Facebook Spaces
Facebook Spaces was announced at the company's F8 developer conference Reuters

Who am I to ridicule Facebook? Founder and CEO Mark Zuckerberg took an idea which many thought no one would ever want to use and turned it into one of the most powerful companies in the world, with 1.8 billion people using his product regularly— not to mention a valuation north of $400bn (£300bn).

And yet I find myself scratching my head and trying to figure out just what this company is doing with Facebook Spaces, a virtual reality (VR) version of its social network which allows people in disparate parts of the globe to interact using cartoon avatars.

The app has been developed to utilize the Oculus VR platform that Facebook paid $2bn for in 2014. The app is only available to people who own one of these headsets — which will run you to at least £500, not to mention the high-end PC needed to power the thing.

But maybe I'm not getting it and once again Zuckerberg and Facebook are ahead of the curve when it comes to what's next for online social interaction?

If you haven't seen it, here's how the system works — at least according to this rather awkward promotional video:

This is how Facebook describes it: "A new VR app where you hang out with friends in a fun, interactive virtual environment as if you were in the same room."

So the premise seems to be that well-off people can come together in virtual reality to show off new apartments and celebrate each others birthdays. The part of the video which showed people investigating the places they were going to go on holidays reminded me of that scene from Peep Show where Mark pretends he wants to go inter-railing with Dobby by using Google Street View to check out the places they were going to visit.

And in a sense, Spaces just offers an updated version of that.

Aside from trying to remove some of the magic of visiting a new place on holiday, what are some of the other uses of this technology? For couples in long distance relationships who feel FaceTime or Skype is just not interactive enough? Or maybe for business meetings at companies where the CEO doesn't mind being seen as a cartoon character?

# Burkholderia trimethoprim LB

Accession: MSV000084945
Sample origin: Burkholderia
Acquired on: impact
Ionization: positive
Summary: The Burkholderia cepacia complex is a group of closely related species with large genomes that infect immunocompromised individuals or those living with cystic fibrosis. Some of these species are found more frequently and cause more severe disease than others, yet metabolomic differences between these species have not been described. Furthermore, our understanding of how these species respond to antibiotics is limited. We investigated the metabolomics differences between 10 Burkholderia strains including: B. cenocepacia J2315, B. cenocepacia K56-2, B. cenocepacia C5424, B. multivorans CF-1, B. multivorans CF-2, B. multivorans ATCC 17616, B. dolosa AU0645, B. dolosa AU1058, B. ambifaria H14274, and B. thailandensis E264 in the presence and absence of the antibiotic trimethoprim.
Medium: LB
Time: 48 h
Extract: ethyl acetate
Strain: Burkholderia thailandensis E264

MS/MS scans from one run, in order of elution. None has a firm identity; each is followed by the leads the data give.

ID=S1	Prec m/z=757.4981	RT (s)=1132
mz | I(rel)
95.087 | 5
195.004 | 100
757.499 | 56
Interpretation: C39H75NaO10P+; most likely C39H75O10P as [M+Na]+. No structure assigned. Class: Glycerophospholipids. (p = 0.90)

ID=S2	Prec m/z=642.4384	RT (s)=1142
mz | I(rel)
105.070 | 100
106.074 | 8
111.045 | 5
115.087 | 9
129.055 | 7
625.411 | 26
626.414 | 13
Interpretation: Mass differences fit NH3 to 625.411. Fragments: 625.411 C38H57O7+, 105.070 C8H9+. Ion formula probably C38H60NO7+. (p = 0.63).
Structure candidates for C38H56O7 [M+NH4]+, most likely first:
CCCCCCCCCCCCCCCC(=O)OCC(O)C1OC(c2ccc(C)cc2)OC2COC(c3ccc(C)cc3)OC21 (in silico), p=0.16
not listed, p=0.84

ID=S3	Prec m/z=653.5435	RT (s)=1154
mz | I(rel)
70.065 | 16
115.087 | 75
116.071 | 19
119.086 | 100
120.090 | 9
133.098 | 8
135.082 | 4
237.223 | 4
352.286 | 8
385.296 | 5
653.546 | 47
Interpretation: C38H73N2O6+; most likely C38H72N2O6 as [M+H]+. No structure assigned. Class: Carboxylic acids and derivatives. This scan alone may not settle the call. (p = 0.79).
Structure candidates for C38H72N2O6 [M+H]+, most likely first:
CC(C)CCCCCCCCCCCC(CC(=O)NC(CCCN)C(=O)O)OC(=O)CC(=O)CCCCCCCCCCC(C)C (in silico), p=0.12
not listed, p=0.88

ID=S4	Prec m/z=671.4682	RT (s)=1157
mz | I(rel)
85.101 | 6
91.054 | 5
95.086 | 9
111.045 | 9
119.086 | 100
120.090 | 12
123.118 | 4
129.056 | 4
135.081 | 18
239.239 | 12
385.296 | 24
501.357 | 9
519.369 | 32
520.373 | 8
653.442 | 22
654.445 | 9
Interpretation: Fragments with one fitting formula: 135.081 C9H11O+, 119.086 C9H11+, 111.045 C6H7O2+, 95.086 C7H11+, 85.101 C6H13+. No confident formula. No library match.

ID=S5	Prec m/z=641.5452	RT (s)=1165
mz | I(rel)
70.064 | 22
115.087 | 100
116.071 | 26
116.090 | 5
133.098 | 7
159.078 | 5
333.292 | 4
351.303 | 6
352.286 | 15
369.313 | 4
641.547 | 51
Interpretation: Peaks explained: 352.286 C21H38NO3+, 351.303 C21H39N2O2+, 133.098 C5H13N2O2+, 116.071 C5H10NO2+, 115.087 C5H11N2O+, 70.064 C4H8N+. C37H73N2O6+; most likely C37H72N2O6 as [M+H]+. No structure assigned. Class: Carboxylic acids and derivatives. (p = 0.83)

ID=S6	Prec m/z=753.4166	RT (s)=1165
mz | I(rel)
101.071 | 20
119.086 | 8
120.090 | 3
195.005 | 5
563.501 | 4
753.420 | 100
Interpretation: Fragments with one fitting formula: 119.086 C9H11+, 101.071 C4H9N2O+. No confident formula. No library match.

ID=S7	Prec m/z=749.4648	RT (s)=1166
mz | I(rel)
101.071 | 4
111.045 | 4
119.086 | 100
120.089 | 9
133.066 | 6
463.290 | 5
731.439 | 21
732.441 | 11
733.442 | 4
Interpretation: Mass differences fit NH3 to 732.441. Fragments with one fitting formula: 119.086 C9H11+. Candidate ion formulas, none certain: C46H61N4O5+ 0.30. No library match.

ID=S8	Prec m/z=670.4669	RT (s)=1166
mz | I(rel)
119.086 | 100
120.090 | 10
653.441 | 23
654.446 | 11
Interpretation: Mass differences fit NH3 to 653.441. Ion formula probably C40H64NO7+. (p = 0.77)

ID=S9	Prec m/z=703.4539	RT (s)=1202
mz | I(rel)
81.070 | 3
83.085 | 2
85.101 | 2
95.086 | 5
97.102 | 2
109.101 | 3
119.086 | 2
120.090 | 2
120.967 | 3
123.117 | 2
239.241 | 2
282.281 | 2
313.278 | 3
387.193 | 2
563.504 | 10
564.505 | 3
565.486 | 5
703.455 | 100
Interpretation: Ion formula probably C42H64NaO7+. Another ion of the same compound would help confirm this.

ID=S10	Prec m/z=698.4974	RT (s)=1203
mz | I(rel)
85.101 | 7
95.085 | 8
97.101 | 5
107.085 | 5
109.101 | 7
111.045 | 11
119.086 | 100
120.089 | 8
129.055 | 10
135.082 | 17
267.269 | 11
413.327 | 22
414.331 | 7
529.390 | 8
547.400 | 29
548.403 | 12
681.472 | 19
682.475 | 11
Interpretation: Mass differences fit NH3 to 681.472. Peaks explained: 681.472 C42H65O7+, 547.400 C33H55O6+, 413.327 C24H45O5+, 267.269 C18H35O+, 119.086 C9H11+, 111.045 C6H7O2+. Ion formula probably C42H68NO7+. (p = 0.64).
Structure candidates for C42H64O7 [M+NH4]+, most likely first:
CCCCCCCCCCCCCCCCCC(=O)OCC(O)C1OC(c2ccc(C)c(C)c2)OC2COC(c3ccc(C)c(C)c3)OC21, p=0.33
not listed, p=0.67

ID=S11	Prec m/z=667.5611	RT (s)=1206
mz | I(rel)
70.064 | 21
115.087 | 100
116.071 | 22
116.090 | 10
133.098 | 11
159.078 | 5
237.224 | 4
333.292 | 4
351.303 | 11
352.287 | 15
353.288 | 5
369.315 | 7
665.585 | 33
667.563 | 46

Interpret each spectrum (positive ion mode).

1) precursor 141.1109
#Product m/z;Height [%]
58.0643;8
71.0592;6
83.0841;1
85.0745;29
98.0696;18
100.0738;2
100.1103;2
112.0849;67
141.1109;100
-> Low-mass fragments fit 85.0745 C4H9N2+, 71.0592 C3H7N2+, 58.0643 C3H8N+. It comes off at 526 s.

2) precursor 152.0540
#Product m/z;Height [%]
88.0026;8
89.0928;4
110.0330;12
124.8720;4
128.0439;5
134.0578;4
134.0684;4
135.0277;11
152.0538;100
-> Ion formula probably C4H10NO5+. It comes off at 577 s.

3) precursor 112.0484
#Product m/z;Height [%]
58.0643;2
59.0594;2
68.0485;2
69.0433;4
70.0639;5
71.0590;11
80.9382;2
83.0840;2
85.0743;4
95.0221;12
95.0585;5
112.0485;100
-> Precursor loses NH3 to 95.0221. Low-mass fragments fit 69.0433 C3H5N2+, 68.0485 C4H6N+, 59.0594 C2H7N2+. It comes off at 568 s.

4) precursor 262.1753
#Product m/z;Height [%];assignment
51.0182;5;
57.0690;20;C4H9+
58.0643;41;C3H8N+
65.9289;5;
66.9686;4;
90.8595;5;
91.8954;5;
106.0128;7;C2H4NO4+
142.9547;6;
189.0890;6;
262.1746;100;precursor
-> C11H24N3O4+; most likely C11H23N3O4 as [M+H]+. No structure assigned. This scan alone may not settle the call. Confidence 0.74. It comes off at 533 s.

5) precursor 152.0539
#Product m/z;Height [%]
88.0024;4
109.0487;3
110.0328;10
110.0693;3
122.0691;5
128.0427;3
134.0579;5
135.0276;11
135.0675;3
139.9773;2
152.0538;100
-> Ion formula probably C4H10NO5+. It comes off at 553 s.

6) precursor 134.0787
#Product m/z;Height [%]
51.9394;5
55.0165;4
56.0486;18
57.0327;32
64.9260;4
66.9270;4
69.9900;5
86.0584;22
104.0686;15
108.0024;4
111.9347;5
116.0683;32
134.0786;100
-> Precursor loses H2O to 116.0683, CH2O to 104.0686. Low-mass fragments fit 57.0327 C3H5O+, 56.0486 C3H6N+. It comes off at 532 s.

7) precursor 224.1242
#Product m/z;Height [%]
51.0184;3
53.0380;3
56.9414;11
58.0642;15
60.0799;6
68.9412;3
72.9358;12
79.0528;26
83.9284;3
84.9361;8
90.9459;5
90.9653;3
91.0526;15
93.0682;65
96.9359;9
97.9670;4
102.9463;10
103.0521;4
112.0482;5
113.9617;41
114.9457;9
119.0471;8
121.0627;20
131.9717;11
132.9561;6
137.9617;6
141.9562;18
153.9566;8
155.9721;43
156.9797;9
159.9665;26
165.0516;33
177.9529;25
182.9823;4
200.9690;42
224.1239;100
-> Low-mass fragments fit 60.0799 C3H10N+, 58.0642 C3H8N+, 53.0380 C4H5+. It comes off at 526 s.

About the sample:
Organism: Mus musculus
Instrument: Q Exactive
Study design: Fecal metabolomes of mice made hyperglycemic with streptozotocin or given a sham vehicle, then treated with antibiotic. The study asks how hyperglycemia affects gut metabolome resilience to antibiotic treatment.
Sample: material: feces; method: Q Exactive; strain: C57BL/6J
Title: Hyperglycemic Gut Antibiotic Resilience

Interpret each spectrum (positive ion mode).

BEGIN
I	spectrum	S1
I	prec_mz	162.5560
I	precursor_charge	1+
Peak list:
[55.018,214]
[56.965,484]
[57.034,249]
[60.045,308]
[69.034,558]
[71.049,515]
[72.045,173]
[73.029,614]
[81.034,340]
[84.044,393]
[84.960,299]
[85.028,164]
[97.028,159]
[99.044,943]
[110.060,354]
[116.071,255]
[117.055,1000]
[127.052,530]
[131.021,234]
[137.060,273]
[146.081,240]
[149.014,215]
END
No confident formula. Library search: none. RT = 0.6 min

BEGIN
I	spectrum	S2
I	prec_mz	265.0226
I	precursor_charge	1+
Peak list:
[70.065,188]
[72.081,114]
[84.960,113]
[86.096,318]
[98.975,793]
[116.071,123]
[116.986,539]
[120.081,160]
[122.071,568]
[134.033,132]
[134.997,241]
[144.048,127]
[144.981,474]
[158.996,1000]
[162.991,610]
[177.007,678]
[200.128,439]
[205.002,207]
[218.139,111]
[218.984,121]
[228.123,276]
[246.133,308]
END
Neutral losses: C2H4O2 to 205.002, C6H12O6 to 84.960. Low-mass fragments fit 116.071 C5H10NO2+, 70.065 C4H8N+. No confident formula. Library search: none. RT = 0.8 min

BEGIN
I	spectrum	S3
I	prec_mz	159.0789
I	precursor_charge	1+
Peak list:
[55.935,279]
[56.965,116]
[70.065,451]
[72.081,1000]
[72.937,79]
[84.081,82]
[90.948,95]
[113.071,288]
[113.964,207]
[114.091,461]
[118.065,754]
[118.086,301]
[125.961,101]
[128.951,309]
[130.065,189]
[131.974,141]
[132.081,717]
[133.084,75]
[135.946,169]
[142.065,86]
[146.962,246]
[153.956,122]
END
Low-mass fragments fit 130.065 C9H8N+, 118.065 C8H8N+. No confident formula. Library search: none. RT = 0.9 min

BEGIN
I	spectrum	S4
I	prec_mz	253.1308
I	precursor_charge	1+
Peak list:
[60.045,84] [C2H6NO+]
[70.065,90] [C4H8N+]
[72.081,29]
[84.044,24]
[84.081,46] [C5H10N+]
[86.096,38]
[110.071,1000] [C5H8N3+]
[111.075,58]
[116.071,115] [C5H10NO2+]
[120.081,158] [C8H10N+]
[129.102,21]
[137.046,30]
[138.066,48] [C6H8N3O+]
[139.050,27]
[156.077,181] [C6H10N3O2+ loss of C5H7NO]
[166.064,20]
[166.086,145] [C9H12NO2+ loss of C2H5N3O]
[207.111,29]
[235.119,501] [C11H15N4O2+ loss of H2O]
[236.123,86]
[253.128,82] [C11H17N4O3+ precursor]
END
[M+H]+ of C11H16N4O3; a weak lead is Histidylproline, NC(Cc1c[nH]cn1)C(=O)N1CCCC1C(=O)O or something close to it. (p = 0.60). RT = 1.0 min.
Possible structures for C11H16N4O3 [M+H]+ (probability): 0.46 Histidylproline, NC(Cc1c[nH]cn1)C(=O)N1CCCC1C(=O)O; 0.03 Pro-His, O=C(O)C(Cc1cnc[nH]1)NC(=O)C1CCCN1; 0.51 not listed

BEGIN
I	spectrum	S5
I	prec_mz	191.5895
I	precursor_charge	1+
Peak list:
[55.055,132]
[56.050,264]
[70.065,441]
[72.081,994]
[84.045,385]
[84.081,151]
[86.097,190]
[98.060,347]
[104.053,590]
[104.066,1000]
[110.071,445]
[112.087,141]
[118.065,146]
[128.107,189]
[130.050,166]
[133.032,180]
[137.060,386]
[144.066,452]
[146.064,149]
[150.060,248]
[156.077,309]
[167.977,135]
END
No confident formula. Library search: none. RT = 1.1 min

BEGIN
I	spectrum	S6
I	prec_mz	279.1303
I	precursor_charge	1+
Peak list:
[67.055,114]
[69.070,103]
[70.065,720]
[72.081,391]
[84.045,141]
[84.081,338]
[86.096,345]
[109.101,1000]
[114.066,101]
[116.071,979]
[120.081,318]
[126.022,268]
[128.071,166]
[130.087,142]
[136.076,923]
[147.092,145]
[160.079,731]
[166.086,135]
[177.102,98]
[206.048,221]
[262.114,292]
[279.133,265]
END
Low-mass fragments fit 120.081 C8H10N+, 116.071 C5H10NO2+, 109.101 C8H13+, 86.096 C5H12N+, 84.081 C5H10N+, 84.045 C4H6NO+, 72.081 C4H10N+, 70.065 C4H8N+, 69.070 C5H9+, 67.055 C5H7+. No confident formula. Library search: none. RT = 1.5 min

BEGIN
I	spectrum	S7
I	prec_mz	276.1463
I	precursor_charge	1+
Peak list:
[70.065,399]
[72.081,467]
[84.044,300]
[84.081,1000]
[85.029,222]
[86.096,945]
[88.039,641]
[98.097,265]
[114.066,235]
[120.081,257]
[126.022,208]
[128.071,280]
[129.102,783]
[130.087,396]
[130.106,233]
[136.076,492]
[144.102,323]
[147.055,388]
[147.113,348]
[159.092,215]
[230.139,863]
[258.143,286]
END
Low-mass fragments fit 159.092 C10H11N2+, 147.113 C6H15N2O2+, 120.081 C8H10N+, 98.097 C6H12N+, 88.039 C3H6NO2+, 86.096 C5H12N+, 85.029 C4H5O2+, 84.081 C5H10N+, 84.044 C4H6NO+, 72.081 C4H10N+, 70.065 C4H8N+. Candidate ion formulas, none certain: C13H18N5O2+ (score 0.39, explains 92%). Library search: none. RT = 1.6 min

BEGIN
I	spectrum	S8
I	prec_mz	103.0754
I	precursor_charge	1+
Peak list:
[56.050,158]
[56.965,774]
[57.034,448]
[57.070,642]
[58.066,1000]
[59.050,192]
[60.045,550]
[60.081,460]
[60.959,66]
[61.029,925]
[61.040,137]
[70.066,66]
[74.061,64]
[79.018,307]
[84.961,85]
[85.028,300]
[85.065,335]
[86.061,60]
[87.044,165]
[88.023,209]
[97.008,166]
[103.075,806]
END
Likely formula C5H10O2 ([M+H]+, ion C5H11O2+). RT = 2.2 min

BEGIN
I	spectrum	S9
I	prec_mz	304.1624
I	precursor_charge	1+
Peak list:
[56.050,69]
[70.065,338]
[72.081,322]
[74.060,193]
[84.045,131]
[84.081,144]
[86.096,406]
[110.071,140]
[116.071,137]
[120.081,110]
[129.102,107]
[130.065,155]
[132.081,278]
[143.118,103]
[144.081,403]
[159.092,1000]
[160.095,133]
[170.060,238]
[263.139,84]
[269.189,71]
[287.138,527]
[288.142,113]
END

But what's it like to actually use Spaces? Some of the attendees at Facebook's big F8 conference got the chance to have a go in the last couple of days. "What I noticed almost immediately is how real it seemed, which is really weird considering I was speaking to an animated avatar," was what Nicole Lee of Engadget thought.

Harry McCracken, writing for Fast Company, described it thus: "It felt more like a theme-park attraction than an advance in human interaction."

While it is easy to make fun of Facebook Spaces, the reality is that Facebook is a company so big and with so much endless resources that it can experiment with something like this to see if it works.

If it doesn't work, so what? But if it does turn out that this is the future, then Facebook is ready to capitalise (which of course means selling adverts in Spaces).

'Make no mistake, Facebook is the only winner'

This is the power a company like Facebook wields simply due to its size and vast financial resources. This is how technology analyst Ben Thompson sees it: "Last year, before Facebook realised it could just leverage its network to squash Snap [owner of Snapchat], Mark Zuckerberg spent most of his presentation laying out a long-term vision for all the areas in which Facebook wanted to innovate. This year couldn't have been more different: there was no vision, just the wholesale adoption of Snap's, plus a whole bunch of tech demos that never bothered to tell a story of why they actually mattered for Facebook's users. It will work, at least for a while, but make no mistake, Facebook is the only winner."

So while Spaces will be ridiculed, Zuckerberg is unlikely to care very much. He knows that if the public want to use the product, they will, and if they don't then they may want to use Facebook's augmented reality glasses, or its brain typing system or its skin-listening product — or one of a dozen other moonshot projects Facebook's billions are currently funding.